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An examination of War Discourse in the context of the Israel-Gaza conflict in December/January 2008/9.

An examination of War Discourse in the context of the Israel-Gaza conflict in December/January 2008/9.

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An essay for the 2011 Undergraduate Awards (Ireland) Competition by Lawrence Hamill. Originally submitted for BA Hons. Major Politics Minor English at Queen University Belfast, with lecturer Dr Andrea Mayr in the category of English Language and Literature
An essay for the 2011 Undergraduate Awards (Ireland) Competition by Lawrence Hamill. Originally submitted for BA Hons. Major Politics Minor English at Queen University Belfast, with lecturer Dr Andrea Mayr in the category of English Language and Literature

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Published by: Undergraduate Awards on Aug 31, 2012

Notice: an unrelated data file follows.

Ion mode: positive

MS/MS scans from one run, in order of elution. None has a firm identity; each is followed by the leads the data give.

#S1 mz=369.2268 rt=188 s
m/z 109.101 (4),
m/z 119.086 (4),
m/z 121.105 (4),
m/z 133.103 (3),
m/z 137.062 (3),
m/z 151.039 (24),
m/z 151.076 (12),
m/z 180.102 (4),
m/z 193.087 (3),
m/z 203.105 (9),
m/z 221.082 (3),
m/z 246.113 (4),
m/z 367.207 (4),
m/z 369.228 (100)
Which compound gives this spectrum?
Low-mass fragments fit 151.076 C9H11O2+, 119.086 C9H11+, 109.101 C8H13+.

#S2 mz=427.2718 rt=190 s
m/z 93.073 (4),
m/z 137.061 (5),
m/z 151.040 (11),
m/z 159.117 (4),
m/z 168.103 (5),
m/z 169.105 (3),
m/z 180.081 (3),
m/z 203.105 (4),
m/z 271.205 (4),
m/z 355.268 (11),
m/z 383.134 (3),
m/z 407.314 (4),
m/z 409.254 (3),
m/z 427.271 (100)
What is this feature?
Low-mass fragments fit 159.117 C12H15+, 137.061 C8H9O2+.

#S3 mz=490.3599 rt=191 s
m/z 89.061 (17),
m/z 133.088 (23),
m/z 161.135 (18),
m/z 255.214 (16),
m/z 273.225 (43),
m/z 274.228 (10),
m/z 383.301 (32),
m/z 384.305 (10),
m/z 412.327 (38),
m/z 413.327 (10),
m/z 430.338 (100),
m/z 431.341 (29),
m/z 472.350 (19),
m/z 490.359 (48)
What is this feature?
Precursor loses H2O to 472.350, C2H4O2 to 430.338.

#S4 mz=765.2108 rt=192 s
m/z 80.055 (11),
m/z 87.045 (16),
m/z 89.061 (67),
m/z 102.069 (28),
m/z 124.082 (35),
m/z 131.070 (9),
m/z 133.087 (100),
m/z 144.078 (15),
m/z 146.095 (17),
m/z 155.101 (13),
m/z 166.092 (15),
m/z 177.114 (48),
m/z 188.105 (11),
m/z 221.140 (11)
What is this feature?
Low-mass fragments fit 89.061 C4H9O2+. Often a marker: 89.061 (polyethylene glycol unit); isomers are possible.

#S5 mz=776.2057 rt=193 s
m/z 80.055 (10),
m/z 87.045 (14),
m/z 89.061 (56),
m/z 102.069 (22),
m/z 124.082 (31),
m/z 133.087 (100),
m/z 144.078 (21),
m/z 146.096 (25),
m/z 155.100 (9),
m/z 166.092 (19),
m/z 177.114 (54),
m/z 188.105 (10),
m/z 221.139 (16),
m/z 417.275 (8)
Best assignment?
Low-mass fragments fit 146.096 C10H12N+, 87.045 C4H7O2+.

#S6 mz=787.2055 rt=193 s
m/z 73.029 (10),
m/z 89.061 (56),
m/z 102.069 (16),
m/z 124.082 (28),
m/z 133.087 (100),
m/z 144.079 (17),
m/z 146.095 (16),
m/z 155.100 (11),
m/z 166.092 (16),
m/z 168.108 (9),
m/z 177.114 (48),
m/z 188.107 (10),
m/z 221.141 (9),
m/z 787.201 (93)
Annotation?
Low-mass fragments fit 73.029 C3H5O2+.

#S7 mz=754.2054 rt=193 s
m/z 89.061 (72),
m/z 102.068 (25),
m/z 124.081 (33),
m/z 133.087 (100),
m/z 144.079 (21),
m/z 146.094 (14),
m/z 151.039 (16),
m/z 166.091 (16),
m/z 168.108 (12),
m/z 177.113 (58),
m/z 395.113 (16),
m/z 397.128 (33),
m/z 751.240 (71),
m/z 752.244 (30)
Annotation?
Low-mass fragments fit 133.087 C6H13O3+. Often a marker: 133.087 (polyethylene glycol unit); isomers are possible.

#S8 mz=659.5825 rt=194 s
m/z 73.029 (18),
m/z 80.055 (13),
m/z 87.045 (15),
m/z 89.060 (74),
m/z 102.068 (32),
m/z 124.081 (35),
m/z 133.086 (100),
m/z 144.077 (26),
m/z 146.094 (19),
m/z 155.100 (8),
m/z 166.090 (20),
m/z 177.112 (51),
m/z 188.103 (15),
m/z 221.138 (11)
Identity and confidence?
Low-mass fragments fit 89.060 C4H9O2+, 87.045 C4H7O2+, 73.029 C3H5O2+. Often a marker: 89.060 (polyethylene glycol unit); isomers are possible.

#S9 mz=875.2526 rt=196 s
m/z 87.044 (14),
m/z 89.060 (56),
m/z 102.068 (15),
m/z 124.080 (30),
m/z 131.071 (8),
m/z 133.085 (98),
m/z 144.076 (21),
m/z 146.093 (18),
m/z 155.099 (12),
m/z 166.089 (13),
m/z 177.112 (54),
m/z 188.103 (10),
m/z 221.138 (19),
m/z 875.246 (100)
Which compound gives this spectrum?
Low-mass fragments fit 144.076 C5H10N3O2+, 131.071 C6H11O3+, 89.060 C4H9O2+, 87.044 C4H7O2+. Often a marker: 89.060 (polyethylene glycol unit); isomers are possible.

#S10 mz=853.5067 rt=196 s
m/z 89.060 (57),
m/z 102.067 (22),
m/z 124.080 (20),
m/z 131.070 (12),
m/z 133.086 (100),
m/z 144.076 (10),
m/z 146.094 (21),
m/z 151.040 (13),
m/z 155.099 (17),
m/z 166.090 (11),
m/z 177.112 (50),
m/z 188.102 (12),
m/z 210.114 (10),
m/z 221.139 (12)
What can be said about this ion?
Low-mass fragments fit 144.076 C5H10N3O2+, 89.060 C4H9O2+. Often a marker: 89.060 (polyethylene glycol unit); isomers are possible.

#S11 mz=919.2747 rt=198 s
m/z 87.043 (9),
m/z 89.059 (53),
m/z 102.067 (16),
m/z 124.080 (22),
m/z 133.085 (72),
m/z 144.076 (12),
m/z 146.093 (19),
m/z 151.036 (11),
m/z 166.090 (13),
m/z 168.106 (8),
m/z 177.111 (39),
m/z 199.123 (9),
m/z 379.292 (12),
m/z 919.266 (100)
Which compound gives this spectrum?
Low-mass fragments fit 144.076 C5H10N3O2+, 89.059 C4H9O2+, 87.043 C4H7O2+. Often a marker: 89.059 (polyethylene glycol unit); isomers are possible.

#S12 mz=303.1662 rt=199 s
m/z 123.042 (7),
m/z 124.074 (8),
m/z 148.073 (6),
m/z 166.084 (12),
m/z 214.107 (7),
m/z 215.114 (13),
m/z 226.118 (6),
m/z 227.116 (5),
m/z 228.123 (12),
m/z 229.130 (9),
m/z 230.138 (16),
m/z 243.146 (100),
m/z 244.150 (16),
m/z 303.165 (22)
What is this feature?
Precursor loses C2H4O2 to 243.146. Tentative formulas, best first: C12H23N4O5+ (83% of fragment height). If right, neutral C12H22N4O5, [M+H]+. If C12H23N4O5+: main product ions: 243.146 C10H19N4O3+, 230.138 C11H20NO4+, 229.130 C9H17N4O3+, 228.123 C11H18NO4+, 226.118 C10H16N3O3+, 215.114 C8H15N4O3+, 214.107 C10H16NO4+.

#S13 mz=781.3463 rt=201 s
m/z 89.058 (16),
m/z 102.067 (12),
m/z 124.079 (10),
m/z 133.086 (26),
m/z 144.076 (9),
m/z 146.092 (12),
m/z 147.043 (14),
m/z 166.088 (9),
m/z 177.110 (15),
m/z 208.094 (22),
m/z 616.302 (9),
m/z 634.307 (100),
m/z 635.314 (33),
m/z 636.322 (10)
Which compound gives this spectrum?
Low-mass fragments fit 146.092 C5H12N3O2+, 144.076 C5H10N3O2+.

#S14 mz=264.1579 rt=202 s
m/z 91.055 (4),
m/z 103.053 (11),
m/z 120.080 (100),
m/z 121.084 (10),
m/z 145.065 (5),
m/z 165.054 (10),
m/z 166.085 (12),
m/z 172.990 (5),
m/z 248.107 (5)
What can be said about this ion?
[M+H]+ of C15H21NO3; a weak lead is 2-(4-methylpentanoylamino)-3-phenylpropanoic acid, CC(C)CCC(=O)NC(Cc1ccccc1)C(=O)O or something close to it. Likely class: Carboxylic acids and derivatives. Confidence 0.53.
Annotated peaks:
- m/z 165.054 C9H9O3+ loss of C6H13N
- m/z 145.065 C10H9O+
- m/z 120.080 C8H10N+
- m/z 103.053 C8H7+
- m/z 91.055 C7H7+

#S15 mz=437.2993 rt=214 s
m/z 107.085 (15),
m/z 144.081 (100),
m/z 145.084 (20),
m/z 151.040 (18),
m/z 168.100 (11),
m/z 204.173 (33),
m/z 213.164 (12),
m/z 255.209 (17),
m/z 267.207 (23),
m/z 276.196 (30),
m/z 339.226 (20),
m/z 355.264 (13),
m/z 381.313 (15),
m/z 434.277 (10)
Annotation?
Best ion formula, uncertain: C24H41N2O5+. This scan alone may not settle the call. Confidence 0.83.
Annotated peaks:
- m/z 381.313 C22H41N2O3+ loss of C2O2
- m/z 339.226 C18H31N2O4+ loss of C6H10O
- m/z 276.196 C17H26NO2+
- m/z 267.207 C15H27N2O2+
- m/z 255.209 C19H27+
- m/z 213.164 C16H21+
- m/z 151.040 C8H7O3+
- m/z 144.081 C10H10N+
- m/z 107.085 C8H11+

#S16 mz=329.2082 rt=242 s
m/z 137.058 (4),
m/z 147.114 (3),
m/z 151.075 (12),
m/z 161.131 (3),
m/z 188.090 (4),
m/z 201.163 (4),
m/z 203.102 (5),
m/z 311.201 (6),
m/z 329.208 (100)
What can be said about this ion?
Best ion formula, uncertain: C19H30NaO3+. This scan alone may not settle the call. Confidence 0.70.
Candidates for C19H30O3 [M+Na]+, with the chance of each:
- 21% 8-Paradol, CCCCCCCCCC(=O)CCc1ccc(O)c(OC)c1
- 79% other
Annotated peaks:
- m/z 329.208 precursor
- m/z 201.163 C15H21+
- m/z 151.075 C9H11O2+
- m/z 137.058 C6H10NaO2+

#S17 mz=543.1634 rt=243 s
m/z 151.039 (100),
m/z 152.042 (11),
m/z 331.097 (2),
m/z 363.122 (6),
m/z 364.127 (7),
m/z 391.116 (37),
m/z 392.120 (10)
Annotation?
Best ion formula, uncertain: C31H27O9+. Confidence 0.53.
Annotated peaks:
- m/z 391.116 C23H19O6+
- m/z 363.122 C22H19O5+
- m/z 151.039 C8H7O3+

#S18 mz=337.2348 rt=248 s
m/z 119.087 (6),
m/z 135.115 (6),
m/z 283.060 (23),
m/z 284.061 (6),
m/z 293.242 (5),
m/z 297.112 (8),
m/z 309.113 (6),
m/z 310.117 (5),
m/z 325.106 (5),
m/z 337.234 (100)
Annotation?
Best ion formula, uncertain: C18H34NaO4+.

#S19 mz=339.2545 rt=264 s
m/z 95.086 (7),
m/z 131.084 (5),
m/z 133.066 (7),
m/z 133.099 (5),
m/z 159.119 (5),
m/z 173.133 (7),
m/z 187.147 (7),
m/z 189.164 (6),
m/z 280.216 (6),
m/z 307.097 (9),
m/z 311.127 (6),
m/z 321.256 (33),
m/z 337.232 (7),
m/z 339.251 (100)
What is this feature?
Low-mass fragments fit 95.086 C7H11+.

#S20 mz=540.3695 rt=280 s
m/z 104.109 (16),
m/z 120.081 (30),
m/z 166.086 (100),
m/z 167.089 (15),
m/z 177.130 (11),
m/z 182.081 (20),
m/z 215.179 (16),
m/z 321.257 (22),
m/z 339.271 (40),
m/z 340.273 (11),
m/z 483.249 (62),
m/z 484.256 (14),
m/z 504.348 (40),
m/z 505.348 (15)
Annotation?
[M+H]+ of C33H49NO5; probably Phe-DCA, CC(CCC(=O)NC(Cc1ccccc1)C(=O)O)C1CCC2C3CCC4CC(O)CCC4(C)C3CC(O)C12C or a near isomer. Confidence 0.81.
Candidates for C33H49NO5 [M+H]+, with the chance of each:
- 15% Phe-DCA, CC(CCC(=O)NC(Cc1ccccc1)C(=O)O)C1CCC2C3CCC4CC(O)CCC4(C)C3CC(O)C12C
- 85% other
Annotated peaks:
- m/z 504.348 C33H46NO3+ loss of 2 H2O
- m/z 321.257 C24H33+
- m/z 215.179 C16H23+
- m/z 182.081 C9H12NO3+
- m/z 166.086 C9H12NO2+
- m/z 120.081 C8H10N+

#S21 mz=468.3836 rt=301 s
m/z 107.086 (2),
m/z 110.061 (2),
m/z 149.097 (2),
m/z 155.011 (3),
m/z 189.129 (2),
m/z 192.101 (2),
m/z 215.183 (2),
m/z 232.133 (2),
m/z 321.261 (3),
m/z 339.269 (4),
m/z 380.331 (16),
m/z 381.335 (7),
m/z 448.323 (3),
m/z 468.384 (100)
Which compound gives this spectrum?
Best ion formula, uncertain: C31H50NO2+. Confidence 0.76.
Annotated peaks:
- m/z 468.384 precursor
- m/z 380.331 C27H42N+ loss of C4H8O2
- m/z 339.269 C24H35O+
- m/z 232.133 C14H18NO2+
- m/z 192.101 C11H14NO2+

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I am going to examine War Discourse in the context of the Israel-Gaza conflict inDecember/January 2008/9 which provides numerous examples of linguistic use to look at interms of social discourse analysis.In December 2008, in response to rocket attacks on Israeli territory the Israel Defence Force(IDF) launched an air strike on the Gaza Strip, which led to a ground invasion on January 3
,2009. This event was unique in that there was major media interest in the context of anongoing con
flict, and the fact that it met so many of Galtung and Ruge‟s „News Values‟
makes it highly significant to analyse in terms of language use and critical discourse analysis.The Israel-Gaza offensive managed to satisfy both the unexpectedness and continuity newsvalues; in that the initial air strikes were unexpected and the intensity shocking- making forgood headlines. At the same time, the war in terms of continuity of the overallIsrael/Palestinian conflict made it just as newsworthy and satisfied the relevance news value;
„…an event may happen in a culturally distant place but still be loaded with meaning in termsof what it may imply for the reader or listener.‟ (Galtung and Ruge: 54)
The high profilemedia response to the conflict was something which t
he Israeli‟s have recognised and the
swift response of the IDF in reacting to this is interesting to look at. The Israel-Gaza conflictwas not only going to be fought out on the ground in Gaza, but across TV, newspapers and